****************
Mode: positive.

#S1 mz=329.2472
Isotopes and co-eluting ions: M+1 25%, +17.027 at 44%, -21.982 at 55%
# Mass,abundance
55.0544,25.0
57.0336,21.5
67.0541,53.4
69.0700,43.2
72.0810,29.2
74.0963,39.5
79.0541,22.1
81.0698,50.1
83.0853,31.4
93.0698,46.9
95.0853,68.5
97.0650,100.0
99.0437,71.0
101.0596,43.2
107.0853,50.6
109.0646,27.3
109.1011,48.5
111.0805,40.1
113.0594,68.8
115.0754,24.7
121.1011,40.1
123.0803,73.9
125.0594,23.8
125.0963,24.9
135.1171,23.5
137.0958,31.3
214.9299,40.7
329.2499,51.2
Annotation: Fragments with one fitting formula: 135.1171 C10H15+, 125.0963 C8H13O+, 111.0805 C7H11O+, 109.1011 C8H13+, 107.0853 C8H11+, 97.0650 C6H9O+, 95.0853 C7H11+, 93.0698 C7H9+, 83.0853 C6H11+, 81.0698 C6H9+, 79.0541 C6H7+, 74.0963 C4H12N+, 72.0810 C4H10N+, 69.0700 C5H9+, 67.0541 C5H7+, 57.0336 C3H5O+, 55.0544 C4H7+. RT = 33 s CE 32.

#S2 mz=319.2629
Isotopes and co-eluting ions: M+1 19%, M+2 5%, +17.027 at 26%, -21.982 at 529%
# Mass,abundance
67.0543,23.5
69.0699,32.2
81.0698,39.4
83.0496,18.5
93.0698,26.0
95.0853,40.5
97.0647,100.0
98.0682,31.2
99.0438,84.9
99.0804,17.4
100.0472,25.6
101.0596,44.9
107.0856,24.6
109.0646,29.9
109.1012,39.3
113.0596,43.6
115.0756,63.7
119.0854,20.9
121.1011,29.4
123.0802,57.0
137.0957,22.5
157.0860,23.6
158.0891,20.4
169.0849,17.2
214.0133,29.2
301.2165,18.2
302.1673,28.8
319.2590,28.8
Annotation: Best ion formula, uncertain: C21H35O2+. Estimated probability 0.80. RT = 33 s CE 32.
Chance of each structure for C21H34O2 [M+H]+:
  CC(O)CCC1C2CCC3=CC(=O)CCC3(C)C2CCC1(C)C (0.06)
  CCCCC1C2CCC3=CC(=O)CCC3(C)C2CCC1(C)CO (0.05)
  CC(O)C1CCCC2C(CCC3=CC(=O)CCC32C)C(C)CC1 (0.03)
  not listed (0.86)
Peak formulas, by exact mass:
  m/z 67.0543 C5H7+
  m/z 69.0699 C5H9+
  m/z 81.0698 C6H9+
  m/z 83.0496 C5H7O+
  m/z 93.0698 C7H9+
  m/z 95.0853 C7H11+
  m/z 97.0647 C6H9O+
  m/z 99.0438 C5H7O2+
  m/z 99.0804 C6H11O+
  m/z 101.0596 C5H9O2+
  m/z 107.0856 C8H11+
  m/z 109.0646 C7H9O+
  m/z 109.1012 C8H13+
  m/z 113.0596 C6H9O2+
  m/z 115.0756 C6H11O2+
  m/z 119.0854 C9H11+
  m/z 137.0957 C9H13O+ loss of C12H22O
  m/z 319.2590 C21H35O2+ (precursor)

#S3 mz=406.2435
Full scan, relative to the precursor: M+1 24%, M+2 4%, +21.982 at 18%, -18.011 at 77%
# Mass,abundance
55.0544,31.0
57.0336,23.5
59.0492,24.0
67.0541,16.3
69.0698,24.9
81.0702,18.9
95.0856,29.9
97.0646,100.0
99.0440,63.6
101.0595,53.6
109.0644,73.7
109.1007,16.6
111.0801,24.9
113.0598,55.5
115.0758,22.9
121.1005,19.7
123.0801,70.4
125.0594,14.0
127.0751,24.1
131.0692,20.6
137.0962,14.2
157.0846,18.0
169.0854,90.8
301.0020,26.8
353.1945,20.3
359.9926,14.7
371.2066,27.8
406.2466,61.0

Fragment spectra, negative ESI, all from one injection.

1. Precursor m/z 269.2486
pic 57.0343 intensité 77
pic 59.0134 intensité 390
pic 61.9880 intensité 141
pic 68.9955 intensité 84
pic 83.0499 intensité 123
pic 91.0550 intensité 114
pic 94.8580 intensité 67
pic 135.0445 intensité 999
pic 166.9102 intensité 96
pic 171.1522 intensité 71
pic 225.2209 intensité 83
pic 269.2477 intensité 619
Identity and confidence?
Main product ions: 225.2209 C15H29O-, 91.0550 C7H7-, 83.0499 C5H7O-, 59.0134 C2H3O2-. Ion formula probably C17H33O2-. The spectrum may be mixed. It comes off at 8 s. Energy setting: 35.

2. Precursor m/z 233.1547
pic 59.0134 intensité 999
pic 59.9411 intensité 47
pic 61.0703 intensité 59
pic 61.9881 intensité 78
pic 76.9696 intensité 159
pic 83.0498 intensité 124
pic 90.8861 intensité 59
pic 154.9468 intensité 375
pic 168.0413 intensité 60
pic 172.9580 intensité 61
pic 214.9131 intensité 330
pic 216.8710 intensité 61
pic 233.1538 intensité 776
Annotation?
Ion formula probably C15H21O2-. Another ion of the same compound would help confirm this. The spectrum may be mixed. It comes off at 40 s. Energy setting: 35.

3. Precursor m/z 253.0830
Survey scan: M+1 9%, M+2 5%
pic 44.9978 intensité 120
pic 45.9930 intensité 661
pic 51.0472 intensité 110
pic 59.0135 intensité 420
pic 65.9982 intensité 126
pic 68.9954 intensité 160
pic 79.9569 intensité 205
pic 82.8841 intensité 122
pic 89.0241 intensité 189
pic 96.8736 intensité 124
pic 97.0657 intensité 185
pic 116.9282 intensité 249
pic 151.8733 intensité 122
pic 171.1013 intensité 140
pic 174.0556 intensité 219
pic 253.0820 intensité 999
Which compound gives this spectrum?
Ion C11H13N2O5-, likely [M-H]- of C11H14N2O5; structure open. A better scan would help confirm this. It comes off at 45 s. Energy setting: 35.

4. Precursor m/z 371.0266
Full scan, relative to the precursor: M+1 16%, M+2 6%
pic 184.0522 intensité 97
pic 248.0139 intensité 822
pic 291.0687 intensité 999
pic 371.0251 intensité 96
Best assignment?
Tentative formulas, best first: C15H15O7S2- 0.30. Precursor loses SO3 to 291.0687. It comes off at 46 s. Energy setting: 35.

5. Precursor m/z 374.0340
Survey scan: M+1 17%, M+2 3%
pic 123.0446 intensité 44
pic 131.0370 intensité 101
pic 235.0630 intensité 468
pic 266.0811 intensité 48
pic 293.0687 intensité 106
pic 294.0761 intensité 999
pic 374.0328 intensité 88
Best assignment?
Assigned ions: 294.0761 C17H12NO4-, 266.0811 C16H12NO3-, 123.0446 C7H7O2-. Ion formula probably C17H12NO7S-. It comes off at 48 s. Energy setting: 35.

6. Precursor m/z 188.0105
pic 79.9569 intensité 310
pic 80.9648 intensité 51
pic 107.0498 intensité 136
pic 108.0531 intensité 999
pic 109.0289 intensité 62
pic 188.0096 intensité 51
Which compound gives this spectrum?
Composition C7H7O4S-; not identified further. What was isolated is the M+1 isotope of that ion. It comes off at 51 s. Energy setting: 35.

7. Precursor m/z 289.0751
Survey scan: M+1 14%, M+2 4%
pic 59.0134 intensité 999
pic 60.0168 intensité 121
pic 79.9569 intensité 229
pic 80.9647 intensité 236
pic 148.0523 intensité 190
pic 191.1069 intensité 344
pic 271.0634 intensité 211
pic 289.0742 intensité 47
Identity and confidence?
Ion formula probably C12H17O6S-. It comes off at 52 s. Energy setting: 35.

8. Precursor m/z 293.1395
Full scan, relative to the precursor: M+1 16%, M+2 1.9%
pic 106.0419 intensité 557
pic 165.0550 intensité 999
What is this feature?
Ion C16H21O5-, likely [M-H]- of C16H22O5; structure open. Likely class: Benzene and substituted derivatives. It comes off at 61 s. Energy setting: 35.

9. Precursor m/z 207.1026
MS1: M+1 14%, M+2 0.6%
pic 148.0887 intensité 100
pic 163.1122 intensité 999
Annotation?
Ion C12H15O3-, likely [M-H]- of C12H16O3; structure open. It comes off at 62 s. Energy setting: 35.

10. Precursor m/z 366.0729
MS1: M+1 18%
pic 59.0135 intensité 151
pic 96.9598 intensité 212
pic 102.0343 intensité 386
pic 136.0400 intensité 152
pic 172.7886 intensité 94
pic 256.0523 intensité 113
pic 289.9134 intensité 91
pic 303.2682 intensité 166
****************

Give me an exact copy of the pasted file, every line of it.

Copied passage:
Mode: positive.

#S1 mz=329.2472
Isotopes and co-eluting ions: M+1 25%, +17.027 at 44%, -21.982 at 55%
# Mass,abundance
55.0544,25.0
57.0336,21.5
67.0541,53.4
69.0700,43.2
72.0810,29.2
74.0963,39.5
79.0541,22.1
81.0698,50.1
83.0853,31.4
93.0698,46.9
95.0853,68.5
97.0650,100.0
99.0437,71.0
101.0596,43.2
107.0853,50.6
109.0646,27.3
109.1011,48.5
111.0805,40.1
113.0594,68.8
115.0754,24.7
121.1011,40.1
123.0803,73.9
125.0594,23.8
125.0963,24.9
135.1171,23.5
137.0958,31.3
214.9299,40.7
329.2499,51.2
Annotation: Fragments with one fitting formula: 135.1171 C10H15+, 125.0963 C8H13O+, 111.0805 C7H11O+, 109.1011 C8H13+, 107.0853 C8H11+, 97.0650 C6H9O+, 95.0853 C7H11+, 93.0698 C7H9+, 83.0853 C6H11+, 81.0698 C6H9+, 79.0541 C6H7+, 74.0963 C4H12N+, 72.0810 C4H10N+, 69.0700 C5H9+, 67.0541 C5H7+, 57.0336 C3H5O+, 55.0544 C4H7+. RT = 33 s CE 32.

#S2 mz=319.2629
Isotopes and co-eluting ions: M+1 19%, M+2 5%, +17.027 at 26%, -21.982 at 529%
# Mass,abundance
67.0543,23.5
69.0699,32.2
81.0698,39.4
83.0496,18.5
93.0698,26.0
95.0853,40.5
97.0647,100.0
98.0682,31.2
99.0438,84.9
99.0804,17.4
100.0472,25.6
101.0596,44.9
107.0856,24.6
109.0646,29.9
109.1012,39.3
113.0596,43.6
115.0756,63.7
119.0854,20.9
121.1011,29.4
123.0802,57.0
137.0957,22.5
157.0860,23.6
158.0891,20.4
169.0849,17.2
214.0133,29.2
301.2165,18.2
302.1673,28.8
319.2590,28.8
Annotation: Best ion formula, uncertain: C21H35O2+. Estimated probability 0.80. RT = 33 s CE 32.
Chance of each structure for C21H34O2 [M+H]+:
  CC(O)CCC1C2CCC3=CC(=O)CCC3(C)C2CCC1(C)C (0.06)
  CCCCC1C2CCC3=CC(=O)CCC3(C)C2CCC1(C)CO (0.05)
  CC(O)C1CCCC2C(CCC3=CC(=O)CCC32C)C(C)CC1 (0.03)
  not listed (0.86)
Peak formulas, by exact mass:
  m/z 67.0543 C5H7+
  m/z 69.0699 C5H9+
  m/z 81.0698 C6H9+
  m/z 83.0496 C5H7O+
  m/z 93.0698 C7H9+
  m/z 95.0853 C7H11+
  m/z 97.0647 C6H9O+
  m/z 99.0438 C5H7O2+
  m/z 99.0804 C6H11O+
  m/z 101.0596 C5H9O2+
  m/z 107.0856 C8H11+
  m/z 109.0646 C7H9O+
  m/z 109.1012 C8H13+
  m/z 113.0596 C6H9O2+
  m/z 115.0756 C6H11O2+
  m/z 119.0854 C9H11+
  m/z 137.0957 C9H13O+ loss of C12H22O
  m/z 319.2590 C21H35O2+ (precursor)

#S3 mz=406.2435
Full scan, relative to the precursor: M+1 24%, M+2 4%, +21.982 at 18%, -18.011 at 77%
# Mass,abundance
55.0544,31.0
57.0336,23.5
59.0492,24.0
67.0541,16.3
69.0698,24.9
81.0702,18.9
95.0856,29.9
97.0646,100.0
99.0440,63.6
101.0595,53.6
109.0644,73.7
109.1007,16.6
111.0801,24.9
113.0598,55.5
115.0758,22.9
121.1005,19.7
123.0801,70.4
125.0594,14.0
127.0751,24.1
131.0692,20.6
137.0962,14.2
157.0846,18.0
169.0854,90.8
301.0020,26.8
353.1945,20.3
359.9926,14.7
371.2066,27.8
406.2466,61.0

Fragment spectra, negative ESI, all from one injection.

1. Precursor m/z 269.2486
pic 57.0343 intensité 77
pic 59.0134 intensité 390
pic 61.9880 intensité 141
pic 68.9955 intensité 84
pic 83.0499 intensité 123
pic 91.0550 intensité 114
pic 94.8580 intensité 67
pic 135.0445 intensité 999
pic 166.9102 intensité 96
pic 171.1522 intensité 71
pic 225.2209 intensité 83
pic 269.2477 intensité 619
Identity and confidence?
Main product ions: 225.2209 C15H29O-, 91.0550 C7H7-, 83.0499 C5H7O-, 59.0134 C2H3O2-. Ion formula probably C17H33O2-. The spectrum may be mixed. It comes off at 8 s. Energy setting: 35.

2. Precursor m/z 233.1547
pic 59.0134 intensité 999
pic 59.9411 intensité 47
pic 61.0703 intensité 59
pic 61.9881 intensité 78
pic 76.9696 intensité 159
pic 83.0498 intensité 124
pic 90.8861 intensité 59
pic 154.9468 intensité 375
pic 168.0413 intensité 60
pic 172.9580 intensité 61
pic 214.9131 intensité 330
pic 216.8710 intensité 61
pic 233.1538 intensité 776
Annotation?
Ion formula probably C15H21O2-. Another ion of the same compound would help confirm this. The spectrum may be mixed. It comes off at 40 s. Energy setting: 35.

3. Precursor m/z 253.0830
Survey scan: M+1 9%, M+2 5%
pic 44.9978 intensité 120
pic 45.9930 intensité 661
pic 51.0472 intensité 110
pic 59.0135 intensité 420
pic 65.9982 intensité 126
pic 68.9954 intensité 160
pic 79.9569 intensité 205
pic 82.8841 intensité 122
pic 89.0241 intensité 189
pic 96.8736 intensité 124
pic 97.0657 intensité 185
pic 116.9282 intensité 249
pic 151.8733 intensité 122
pic 171.1013 intensité 140
pic 174.0556 intensité 219
pic 253.0820 intensité 999
Which compound gives this spectrum?
Ion C11H13N2O5-, likely [M-H]- of C11H14N2O5; structure open. A better scan would help confirm this. It comes off at 45 s. Energy setting: 35.

4. Precursor m/z 371.0266
Full scan, relative to the precursor: M+1 16%, M+2 6%
pic 184.0522 intensité 97
pic 248.0139 intensité 822
pic 291.0687 intensité 999
pic 371.0251 intensité 96
Best assignment?
Tentative formulas, best first: C15H15O7S2- 0.30. Precursor loses SO3 to 291.0687. It comes off at 46 s. Energy setting: 35.

5. Precursor m/z 374.0340
Survey scan: M+1 17%, M+2 3%
pic 123.0446 intensité 44
pic 131.0370 intensité 101
pic 235.0630 intensité 468
pic 266.0811 intensité 48
pic 293.0687 intensité 106
pic 294.0761 intensité 999
pic 374.0328 intensité 88
Best assignment?
Assigned ions: 294.0761 C17H12NO4-, 266.0811 C16H12NO3-, 123.0446 C7H7O2-. Ion formula probably C17H12NO7S-. It comes off at 48 s. Energy setting: 35.

6. Precursor m/z 188.0105
pic 79.9569 intensité 310
pic 80.9648 intensité 51
pic 107.0498 intensité 136
pic 108.0531 intensité 999
pic 109.0289 intensité 62
pic 188.0096 intensité 51
Which compound gives this spectrum?
Composition C7H7O4S-; not identified further. What was isolated is the M+1 isotope of that ion. It comes off at 51 s. Energy setting: 35.

7. Precursor m/z 289.0751
Survey scan: M+1 14%, M+2 4%
pic 59.0134 intensité 999
pic 60.0168 intensité 121
pic 79.9569 intensité 229
pic 80.9647 intensité 236
pic 148.0523 intensité 190
pic 191.1069 intensité 344
pic 271.0634 intensité 211
pic 289.0742 intensité 47
Identity and confidence?
Ion formula probably C12H17O6S-. It comes off at 52 s. Energy setting: 35.

8. Precursor m/z 293.1395
Full scan, relative to the precursor: M+1 16%, M+2 1.9%
pic 106.0419 intensité 557
pic 165.0550 intensité 999
What is this feature?
Ion C16H21O5-, likely [M-H]- of C16H22O5; structure open. Likely class: Benzene and substituted derivatives. It comes off at 61 s. Energy setting: 35.

9. Precursor m/z 207.1026
MS1: M+1 14%, M+2 0.6%
pic 148.0887 intensité 100
pic 163.1122 intensité 999
Annotation?
Ion C12H15O3-, likely [M-H]- of C12H16O3; structure open. It comes off at 62 s. Energy setting: 35.

10. Precursor m/z 366.0729
MS1: M+1 18%
pic 59.0135 intensité 151
pic 96.9598 intensité 212
pic 102.0343 intensité 386
pic 136.0400 intensité 152
pic 172.7886 intensité 94
pic 256.0523 intensité 113
pic 289.9134 intensité 91
pic 303.2682 intensité 166